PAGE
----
Subsequently, the third district, in People v. Ivey, 267 Ill. App. 3d 310, 642 N.E.2d 157, 204 Ill. Dec. 695 (1994), independently reached the same conclusion. The defendant in Ivey had been convicted of aggravated battery, aggravated criminal sexual abuse, and aggravated criminal sexual assault. He was sentenced by the trial court to serve each of his sentences consecutively pursuant to the mandatory exception governing aggravated criminal sexual assault convictions set out in section 5-8-4(a). The appellate court, however, noted that the triggering offenses set out by section 5-8-4(a) are exceptions to the general rule requiring concurrent sentencing. The triggering offenses are treated as exceptions due to the combination of the seriousness of those crimes (Class X or Class 1 felonies) and their physical ("grievous bodily injury") or psychological (sexual assault or aggravated sexual assault) impact upon the victim. Ivey, 267 Ill. App. 3d at 312. Accordingly, the court ordered that the defendant's "less serious offenses" be served concurrently after the defendant had served his consecutive sentence for aggravated criminal sexual assault. Ivey, 267 Ill. App. 3d at 313.

We conclude that aspects of the defendant's sentencing in this case violates the terms of section 5-8-4(a) because the aggravated criminal sexual assault and attempted murder sentences were not made fully consecutive by the trial court. The aggravated criminal sexual assault conviction is a triggering offense, "specifically enumerated" by section 5-8-4(a). The attempted murder conviction is also "specifically enumerated" because it is a Class X felony and the victim in this case suffered "grievous bodily injury" as a result of the commission of that crime. This means that, contrary to the trial court's sentencing, the defendant may not be permitted to serve his aggravated kidnapping and armed robbery sentences concurrently with these crimes. Defendant's convictions for aggravated criminal sexual assault and his conviction for attempted murder must be served prior to any concurrent sentences and, to be "consecutive" sentences, they may not be served simultaneously to one another. See Williams, 263 Ill. App. 3d at 1108. Once his consecutive sentences have been discharged, defendant can begin to serve any "concurrent" sentences he may have.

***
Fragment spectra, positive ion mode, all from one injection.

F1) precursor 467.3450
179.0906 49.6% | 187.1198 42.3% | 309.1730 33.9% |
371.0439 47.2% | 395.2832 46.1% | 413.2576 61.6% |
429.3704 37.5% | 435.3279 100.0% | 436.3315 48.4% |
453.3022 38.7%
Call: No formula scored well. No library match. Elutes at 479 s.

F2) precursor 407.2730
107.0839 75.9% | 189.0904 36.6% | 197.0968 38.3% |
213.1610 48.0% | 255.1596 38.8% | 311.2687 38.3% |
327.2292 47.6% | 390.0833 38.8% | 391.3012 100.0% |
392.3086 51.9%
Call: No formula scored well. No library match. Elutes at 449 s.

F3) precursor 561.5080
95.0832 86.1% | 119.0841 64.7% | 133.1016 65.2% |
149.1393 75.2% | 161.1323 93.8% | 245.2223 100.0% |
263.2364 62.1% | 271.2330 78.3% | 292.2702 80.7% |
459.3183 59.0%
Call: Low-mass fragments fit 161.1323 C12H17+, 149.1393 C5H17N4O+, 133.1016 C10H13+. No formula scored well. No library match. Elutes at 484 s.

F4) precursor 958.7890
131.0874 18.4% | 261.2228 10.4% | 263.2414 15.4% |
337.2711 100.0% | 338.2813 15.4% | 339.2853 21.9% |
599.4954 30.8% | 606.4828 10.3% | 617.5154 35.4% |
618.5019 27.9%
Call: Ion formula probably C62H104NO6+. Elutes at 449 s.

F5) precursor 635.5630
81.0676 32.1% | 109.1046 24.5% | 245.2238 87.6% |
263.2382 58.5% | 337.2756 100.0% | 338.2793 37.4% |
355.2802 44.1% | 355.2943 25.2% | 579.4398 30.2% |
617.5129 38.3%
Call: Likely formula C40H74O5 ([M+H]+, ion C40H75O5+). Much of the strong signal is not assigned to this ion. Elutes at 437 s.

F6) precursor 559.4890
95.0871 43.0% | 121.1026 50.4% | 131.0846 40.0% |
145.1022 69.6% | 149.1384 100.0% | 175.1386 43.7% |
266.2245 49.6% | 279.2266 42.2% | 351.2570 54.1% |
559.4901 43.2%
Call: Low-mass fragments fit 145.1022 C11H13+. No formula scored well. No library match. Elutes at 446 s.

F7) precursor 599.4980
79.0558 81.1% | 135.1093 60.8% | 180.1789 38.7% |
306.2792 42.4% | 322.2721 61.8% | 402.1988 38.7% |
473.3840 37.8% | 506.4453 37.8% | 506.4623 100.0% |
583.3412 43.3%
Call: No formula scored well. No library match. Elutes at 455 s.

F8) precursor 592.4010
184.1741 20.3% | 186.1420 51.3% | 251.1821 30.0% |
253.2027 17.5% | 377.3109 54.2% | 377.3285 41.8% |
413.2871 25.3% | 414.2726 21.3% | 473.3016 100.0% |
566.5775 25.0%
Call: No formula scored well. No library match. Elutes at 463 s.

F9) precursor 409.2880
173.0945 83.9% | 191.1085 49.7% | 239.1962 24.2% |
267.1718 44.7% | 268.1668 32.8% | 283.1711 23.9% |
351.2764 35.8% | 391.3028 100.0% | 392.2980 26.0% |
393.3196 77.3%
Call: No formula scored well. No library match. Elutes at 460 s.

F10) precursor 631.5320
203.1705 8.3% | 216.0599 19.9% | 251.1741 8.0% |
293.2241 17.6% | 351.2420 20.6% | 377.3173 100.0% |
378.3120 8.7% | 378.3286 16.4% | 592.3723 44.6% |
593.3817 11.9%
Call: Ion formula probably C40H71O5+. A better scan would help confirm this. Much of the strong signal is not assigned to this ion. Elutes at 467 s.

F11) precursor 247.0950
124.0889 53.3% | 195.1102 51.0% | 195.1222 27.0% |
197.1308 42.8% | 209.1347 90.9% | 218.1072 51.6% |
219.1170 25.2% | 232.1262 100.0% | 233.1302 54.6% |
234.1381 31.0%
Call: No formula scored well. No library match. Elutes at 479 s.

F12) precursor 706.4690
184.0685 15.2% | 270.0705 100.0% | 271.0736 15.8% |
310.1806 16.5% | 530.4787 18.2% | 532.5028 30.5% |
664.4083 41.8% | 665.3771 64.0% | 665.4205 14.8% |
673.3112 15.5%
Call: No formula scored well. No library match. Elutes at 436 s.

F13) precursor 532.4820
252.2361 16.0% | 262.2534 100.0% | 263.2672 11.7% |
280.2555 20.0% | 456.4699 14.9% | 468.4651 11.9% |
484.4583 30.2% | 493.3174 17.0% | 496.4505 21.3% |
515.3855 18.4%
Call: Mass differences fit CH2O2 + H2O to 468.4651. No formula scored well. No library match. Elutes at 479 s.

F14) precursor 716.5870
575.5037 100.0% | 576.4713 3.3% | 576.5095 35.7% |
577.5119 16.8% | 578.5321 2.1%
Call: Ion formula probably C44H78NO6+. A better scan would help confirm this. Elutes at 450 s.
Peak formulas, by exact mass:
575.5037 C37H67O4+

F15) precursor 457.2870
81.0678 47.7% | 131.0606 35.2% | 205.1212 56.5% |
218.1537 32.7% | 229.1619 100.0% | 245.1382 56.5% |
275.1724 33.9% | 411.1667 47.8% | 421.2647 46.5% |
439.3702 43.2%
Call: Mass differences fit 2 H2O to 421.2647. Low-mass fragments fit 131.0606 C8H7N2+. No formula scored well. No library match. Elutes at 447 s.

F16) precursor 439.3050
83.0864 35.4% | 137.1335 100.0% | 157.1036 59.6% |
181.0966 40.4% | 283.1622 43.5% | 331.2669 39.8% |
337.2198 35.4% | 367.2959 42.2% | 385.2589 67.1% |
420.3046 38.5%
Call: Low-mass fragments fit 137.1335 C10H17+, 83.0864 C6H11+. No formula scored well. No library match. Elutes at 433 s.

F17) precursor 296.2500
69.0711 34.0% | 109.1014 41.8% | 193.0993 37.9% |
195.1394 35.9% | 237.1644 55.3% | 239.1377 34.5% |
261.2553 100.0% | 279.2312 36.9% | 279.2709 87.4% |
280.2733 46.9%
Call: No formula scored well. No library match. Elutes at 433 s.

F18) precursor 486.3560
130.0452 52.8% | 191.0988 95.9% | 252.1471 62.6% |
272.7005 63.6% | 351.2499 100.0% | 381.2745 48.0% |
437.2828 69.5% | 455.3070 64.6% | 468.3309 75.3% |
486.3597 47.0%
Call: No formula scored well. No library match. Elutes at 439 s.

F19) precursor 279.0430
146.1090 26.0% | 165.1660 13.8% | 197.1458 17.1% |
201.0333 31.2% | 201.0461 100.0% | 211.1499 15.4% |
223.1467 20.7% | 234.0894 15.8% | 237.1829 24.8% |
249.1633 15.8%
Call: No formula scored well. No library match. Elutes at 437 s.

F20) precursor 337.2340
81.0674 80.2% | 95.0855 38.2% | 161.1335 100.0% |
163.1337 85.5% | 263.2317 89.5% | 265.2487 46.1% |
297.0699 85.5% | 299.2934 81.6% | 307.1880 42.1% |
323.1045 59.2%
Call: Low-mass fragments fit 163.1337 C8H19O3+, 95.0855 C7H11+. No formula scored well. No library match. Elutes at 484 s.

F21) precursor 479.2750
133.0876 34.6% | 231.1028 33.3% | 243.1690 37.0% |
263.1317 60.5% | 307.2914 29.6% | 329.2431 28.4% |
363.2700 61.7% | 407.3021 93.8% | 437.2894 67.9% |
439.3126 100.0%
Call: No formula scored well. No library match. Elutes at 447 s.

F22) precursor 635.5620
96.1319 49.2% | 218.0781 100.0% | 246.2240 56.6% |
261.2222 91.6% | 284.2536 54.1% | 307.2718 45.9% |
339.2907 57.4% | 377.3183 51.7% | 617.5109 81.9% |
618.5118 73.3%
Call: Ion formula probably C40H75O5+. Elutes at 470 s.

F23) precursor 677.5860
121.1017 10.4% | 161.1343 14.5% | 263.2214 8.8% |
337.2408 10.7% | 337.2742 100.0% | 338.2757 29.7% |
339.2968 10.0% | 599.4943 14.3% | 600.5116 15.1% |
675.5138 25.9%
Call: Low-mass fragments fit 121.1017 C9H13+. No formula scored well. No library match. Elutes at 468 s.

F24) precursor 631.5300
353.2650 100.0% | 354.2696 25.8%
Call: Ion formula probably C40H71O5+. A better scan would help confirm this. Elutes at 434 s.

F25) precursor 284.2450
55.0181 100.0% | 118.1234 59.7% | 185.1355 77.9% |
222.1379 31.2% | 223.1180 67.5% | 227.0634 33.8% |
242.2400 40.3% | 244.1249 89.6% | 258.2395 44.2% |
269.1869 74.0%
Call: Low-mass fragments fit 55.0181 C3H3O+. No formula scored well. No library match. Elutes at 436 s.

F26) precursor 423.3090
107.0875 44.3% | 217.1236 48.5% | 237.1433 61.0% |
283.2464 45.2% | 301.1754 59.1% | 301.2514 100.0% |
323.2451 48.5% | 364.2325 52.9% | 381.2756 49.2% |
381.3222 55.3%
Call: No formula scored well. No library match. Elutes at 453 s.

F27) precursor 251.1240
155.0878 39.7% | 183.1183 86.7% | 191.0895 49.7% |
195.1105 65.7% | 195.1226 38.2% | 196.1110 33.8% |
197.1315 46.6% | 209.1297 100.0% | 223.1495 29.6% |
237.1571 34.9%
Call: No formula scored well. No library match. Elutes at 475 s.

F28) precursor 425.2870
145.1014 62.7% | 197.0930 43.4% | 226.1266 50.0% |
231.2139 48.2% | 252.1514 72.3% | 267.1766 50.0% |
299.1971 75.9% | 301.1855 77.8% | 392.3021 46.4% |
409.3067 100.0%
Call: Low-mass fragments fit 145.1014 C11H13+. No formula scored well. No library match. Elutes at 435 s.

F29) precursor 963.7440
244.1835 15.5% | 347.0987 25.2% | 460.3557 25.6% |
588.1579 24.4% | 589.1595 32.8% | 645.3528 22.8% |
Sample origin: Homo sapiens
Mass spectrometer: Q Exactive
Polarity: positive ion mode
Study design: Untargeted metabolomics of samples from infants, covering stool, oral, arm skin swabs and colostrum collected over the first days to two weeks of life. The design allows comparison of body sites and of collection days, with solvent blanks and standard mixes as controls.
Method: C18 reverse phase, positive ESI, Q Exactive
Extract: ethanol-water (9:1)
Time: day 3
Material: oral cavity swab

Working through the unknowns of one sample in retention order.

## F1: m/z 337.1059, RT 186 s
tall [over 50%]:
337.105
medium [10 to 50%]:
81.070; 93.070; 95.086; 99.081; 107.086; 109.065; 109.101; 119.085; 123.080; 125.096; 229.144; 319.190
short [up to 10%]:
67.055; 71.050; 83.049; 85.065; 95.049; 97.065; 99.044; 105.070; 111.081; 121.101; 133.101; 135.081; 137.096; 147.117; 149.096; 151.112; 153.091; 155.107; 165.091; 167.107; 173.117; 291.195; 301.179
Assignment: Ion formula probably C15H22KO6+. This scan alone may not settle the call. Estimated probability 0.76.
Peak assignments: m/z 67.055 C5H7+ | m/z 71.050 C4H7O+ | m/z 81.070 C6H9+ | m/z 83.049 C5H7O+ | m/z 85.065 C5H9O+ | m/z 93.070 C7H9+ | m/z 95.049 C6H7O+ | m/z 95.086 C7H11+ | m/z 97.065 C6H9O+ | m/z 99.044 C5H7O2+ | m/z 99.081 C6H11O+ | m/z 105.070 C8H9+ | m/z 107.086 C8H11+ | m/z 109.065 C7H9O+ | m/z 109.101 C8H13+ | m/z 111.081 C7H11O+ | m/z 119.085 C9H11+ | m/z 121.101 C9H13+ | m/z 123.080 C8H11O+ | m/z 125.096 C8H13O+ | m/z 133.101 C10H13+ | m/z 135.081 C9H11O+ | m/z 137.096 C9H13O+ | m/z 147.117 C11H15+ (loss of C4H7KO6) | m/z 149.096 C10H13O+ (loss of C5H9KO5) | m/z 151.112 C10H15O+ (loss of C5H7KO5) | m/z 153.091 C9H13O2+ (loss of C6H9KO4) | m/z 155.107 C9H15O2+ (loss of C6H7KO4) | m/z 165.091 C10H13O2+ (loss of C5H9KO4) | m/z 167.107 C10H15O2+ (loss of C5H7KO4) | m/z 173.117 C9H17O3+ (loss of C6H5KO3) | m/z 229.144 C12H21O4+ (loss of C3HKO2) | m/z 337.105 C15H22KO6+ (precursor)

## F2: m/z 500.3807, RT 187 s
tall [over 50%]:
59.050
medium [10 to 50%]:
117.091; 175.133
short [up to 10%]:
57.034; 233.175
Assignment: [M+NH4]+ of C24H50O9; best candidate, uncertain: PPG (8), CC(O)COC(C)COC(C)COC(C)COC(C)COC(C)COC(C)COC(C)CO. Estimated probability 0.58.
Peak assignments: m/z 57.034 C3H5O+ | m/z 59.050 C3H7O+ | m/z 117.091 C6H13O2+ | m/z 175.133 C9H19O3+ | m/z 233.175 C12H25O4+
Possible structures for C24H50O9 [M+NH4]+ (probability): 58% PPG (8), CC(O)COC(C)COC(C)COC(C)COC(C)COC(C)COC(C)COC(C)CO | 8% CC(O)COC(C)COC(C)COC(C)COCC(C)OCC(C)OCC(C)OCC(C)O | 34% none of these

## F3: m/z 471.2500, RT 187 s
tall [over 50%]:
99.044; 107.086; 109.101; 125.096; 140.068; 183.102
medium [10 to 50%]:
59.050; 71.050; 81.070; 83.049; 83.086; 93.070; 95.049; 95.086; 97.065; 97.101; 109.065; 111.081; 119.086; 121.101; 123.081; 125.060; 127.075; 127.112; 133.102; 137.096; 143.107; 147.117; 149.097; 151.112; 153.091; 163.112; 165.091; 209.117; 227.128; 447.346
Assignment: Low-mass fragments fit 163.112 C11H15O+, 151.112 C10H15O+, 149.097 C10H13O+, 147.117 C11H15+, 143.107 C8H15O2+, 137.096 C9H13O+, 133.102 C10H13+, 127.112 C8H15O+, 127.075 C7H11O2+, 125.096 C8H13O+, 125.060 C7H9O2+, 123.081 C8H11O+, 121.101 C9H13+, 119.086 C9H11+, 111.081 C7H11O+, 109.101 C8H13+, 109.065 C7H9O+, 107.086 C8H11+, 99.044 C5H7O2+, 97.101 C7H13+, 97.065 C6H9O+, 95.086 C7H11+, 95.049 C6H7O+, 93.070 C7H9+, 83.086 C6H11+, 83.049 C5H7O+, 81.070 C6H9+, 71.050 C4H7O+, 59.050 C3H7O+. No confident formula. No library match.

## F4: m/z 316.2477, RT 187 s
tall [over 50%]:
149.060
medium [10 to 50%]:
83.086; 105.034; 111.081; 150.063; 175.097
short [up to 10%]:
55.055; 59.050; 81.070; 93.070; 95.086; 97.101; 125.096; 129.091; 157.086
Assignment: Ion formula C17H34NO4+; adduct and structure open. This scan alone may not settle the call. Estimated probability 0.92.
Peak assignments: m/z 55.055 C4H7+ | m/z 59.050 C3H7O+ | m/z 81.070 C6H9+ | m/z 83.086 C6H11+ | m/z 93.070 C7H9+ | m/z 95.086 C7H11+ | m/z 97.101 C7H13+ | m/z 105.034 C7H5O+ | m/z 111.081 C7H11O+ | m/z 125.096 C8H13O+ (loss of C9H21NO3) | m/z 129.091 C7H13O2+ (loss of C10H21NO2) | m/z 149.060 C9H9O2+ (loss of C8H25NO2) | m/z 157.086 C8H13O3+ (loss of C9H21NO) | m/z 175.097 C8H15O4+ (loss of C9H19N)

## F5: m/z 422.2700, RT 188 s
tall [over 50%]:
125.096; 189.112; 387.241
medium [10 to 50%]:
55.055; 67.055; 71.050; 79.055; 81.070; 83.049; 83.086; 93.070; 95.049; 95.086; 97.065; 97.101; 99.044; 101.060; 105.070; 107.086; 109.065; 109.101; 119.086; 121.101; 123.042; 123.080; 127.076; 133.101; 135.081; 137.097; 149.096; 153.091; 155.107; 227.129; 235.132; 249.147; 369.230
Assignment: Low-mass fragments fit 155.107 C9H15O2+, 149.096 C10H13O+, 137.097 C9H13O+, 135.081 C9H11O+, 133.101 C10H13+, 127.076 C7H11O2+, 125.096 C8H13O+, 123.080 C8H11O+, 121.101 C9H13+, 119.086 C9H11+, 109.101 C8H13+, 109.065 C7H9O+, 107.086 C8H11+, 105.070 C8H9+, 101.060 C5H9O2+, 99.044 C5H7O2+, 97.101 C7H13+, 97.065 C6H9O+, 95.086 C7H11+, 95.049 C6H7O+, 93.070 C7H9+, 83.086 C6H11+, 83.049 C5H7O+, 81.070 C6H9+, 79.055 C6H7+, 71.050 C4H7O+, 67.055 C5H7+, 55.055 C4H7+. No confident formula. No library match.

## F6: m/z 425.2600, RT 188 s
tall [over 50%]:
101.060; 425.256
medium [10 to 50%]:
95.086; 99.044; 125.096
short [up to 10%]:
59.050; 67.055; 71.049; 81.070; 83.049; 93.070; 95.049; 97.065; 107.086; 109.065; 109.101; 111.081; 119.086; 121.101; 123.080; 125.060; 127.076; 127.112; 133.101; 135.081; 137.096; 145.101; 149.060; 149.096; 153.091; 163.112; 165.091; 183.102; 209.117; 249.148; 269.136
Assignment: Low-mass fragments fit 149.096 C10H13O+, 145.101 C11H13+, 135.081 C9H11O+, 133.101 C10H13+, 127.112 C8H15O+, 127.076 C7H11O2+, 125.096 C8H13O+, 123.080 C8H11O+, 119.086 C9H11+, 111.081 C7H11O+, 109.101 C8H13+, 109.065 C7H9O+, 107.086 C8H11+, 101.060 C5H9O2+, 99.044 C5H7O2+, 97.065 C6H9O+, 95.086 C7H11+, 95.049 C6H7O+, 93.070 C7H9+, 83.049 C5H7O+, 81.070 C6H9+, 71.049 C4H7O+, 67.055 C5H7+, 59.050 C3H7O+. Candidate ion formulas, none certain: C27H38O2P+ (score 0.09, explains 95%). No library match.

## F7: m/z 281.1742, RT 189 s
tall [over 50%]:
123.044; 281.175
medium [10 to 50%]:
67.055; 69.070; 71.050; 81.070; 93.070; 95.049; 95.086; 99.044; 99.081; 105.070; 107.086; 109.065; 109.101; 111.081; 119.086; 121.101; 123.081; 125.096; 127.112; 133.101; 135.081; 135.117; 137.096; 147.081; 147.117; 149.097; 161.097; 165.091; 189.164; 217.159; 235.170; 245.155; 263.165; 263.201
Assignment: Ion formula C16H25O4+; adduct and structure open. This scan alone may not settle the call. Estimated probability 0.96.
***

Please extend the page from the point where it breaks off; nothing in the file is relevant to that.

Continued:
With regard to the State's claim that the remaining sentences (aggravated criminal sexual abuse, aggravated kidnapping and armed robbery) must also be served consecutively pursuant to the terms of section 5-8-4(a), we do not agree.

First, the defendant's conviction for aggravated criminal sexual abuse is not a triggering offense. Aggravated criminal sexual abuse is not a Class 1 or Class X felony. It is a Class 2 felony (720 ILCS 5/12-16(g) (West 19994)). Additionally, the defendant's conduct in committing this crime did not proximately result in grievous bodily injury to the victim. *fn1 Finally, aggravated criminal sexual abuse is a distinct crime unrelated to the crimes listed by section number in section 5-8-4(a), those being criminal sexual assault and aggravated criminal sexual assault. Accordingly, the mandatory consecutive sentencing provisions of section 5-8-4(a) simply do not apply to defendant's aggravated criminal sexual abuse conviction.